Unless you were hiding under a rock last week, you noticed Patrick Dempsey, the television icon, right here in Lewiston-Auburn. His presence, as part of the inaugural Dempsey Challenge bike race and run to support the Dempsey Center for Cancer Hope and Healing at Central Maine Medical Center, drew 3,500 participants and thousands of spectators to downtown.

Without question, the Dempsey Center is a major addition to Lewiston-Auburn and this event supported a very worthy cause. But there is a growing movement in Lewiston-Auburn, that this event successfully highlighted, that is noteworthy and should be further supported: making L-A a hub of physical activity and healthy lifestyles.

The Dempsey Challenge, while the biggest, was also just the most recent example of how a culture of recreation is taking hold here. Looking at this past summer: The second year of the Greater L-A Triple Crown, a series of three 5K running and walking events, further demonstrates this point.

While the 2008 partnership of three local races led by community leaders Mike Lecompte, Tish Caldwell and Ralph Fletcher grew attendance, 2009’s races set records for participants looking not only to run the road race, but just participate in the walking component for volunteerism. Again, thousands of people, from this community, coming together to promote and support each other in living active lives.

The significance of building a reputation for being a healthy and active community cannot be underestimated. While education, good quality jobs, affordable housing and the list of “standard” community measures are no less important, the 21st-century is going to present new challenges and new opportunities for how to reinvent local and regional economies.

Many researchers on the topic of the new economy, and successful models to build it throughout this country, have found a new measure that connects economic vitality to the quality of life for residents through walkability and healthy options. Taking a look at medium-sized and smaller cities and towns ranked as America’s most walkable communities, the connection becomes quite clear.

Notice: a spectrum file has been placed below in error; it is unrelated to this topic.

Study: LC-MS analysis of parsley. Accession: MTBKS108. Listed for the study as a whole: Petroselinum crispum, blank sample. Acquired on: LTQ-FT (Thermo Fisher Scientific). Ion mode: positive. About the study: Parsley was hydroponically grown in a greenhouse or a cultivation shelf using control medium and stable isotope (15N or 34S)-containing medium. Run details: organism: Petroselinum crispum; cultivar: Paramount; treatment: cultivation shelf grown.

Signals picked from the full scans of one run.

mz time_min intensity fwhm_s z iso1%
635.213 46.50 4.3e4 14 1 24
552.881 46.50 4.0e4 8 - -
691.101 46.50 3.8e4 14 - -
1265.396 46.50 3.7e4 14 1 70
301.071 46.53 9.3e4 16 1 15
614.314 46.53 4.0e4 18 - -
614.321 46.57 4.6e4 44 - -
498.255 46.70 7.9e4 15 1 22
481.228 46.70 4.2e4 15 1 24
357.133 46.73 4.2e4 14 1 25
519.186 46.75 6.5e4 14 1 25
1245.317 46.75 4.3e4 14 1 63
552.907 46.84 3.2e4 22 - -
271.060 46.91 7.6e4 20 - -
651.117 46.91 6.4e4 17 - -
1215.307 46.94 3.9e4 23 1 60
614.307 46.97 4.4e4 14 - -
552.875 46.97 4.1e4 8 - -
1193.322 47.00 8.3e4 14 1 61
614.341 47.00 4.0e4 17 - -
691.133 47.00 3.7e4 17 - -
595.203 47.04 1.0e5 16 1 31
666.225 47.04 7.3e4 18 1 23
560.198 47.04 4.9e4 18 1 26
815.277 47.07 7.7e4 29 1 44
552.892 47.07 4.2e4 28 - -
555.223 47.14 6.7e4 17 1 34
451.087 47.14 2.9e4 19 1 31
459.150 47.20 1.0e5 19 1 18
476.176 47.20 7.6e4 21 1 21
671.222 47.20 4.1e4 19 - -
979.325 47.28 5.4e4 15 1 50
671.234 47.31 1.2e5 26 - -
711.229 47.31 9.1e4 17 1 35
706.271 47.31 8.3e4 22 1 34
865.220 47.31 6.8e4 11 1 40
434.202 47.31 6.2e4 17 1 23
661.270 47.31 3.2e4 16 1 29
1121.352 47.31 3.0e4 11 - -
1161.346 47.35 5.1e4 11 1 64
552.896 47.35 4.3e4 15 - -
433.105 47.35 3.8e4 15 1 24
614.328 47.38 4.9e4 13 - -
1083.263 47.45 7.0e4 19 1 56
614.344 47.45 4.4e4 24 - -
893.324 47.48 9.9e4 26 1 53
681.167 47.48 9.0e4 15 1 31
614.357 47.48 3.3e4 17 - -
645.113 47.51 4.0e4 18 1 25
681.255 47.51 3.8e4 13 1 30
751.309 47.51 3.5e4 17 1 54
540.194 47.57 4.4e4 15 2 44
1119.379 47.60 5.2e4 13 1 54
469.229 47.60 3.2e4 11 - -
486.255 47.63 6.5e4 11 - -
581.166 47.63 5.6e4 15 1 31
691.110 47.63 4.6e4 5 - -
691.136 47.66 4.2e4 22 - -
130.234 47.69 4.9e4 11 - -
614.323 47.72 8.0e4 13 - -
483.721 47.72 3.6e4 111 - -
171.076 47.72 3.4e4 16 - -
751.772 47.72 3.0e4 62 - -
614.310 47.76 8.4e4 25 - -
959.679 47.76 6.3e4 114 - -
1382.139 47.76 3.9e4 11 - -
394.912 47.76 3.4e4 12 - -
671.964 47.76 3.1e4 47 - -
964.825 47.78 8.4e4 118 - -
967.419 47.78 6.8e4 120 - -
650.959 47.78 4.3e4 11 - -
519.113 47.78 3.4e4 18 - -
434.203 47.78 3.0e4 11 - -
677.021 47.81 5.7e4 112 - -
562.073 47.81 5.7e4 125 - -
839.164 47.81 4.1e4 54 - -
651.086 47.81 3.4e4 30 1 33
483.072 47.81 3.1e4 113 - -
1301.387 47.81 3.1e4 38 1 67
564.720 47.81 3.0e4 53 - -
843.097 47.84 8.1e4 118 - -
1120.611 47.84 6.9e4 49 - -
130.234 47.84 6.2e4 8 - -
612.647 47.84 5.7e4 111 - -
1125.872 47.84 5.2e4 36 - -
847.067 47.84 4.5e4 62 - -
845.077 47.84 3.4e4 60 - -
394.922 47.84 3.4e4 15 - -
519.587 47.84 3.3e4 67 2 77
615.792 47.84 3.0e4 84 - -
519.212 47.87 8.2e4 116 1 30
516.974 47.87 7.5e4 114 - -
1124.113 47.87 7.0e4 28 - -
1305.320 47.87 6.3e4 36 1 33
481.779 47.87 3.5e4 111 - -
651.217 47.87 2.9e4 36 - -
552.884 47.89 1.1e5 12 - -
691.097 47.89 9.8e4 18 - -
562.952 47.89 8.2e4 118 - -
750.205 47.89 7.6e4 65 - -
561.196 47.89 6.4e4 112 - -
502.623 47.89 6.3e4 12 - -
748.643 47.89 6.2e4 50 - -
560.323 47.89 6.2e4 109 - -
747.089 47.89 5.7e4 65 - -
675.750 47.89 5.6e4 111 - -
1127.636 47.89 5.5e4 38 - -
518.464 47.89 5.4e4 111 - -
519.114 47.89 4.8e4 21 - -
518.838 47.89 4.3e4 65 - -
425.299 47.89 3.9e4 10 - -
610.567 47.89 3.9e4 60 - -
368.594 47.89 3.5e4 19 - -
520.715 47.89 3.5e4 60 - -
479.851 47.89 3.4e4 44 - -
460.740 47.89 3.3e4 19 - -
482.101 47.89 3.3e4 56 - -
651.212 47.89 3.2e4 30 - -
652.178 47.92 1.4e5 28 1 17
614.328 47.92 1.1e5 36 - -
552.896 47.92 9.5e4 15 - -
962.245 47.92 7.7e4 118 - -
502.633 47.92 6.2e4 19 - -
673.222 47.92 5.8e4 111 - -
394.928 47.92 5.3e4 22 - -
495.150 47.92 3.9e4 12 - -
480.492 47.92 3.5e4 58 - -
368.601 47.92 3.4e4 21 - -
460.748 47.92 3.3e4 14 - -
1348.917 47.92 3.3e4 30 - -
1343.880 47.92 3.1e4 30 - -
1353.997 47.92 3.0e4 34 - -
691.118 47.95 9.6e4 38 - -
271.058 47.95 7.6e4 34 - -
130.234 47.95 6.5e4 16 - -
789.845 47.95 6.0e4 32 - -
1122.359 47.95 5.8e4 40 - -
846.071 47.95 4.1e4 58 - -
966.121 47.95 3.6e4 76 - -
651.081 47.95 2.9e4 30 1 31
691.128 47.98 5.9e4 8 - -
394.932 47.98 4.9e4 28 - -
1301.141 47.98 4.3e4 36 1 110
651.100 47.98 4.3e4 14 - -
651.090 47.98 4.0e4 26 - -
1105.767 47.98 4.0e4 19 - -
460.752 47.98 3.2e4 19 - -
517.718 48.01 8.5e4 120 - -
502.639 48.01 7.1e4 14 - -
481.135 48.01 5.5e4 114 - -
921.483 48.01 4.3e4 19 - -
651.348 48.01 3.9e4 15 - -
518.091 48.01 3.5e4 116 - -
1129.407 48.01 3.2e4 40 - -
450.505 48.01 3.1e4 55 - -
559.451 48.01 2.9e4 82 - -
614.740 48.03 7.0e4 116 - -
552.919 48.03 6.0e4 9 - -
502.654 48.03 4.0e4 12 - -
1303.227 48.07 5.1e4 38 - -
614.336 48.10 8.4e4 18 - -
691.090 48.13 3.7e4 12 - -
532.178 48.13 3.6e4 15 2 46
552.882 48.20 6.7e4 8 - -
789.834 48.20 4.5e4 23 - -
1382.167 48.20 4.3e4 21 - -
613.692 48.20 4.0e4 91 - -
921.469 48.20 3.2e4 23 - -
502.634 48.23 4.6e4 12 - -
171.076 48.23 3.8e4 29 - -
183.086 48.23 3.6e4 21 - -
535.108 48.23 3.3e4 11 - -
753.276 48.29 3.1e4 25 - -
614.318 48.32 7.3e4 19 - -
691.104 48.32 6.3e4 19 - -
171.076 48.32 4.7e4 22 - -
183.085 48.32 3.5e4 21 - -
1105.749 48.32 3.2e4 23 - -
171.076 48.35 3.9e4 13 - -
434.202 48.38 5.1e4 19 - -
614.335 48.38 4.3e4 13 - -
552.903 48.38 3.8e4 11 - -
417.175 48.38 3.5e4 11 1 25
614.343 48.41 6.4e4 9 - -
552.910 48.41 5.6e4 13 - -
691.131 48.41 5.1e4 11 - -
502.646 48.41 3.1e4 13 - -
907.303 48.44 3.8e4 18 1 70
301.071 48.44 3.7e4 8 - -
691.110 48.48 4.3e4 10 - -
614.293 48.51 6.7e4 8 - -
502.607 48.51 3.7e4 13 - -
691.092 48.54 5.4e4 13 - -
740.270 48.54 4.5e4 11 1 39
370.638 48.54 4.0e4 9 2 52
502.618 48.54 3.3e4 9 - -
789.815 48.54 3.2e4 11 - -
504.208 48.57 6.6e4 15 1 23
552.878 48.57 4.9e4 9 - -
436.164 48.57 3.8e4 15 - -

Places such as Portland, Burlington, Duluth and Exeter, N.H. prove that not only does having an active community attract people to live there, but it is possible to have a walkable and active community in colder climates.

Lewiston-Auburn certainly has changed a lot in the last couple of decades. The sprawl and suburban shift seen in other areas certainly did happen here, and continues. While the population of Androscoggin County has changed significantly, the smaller, once rural towns surrounding the downtown of Lewiston-Auburn have grown as less expensive land and possibly lower taxes await them.

Stemming the tide of sprawl is a much more monumental task than I would suggest starting with. The low-hanging fruit, in this case, is focusing on making in-town neighborhoods around Lewiston and Auburn more attractive by making them more walkable.

Just as the Great Falls Balloon Festival draws thousands to our community, and the economic impacts are often touted, the Greater L-A Triple Crown and the Dempsey Challenge offer the same opportunity, only with a different spin.

If our community is on display, while thousands of recreational enthusiasts converge on it to ride their bike or run or walk through our neighborhoods, what impact might that have?

Sure, they might stop at a coffee shop or fill up their gas tanks before they head out of town. But if those who enjoy recreation and walkable communities observe that we, in fact, have one, the impact will be longer lasting as some may choose to make this place home, tell others about what we have here, and grow the movement.

Making the connection between sporting events and community development is often limited to impacts of sports franchises and big arenas. For Lewiston-Auburn, the connection may be best suited to support the movement that is underway by focusing on making L-A one of Maine’s most walkable communities.

Jonathan LaBonte, of New Auburn, is a columnist for the Sun Journal and an Androscoggin County Commissioner. E-mail: [email protected]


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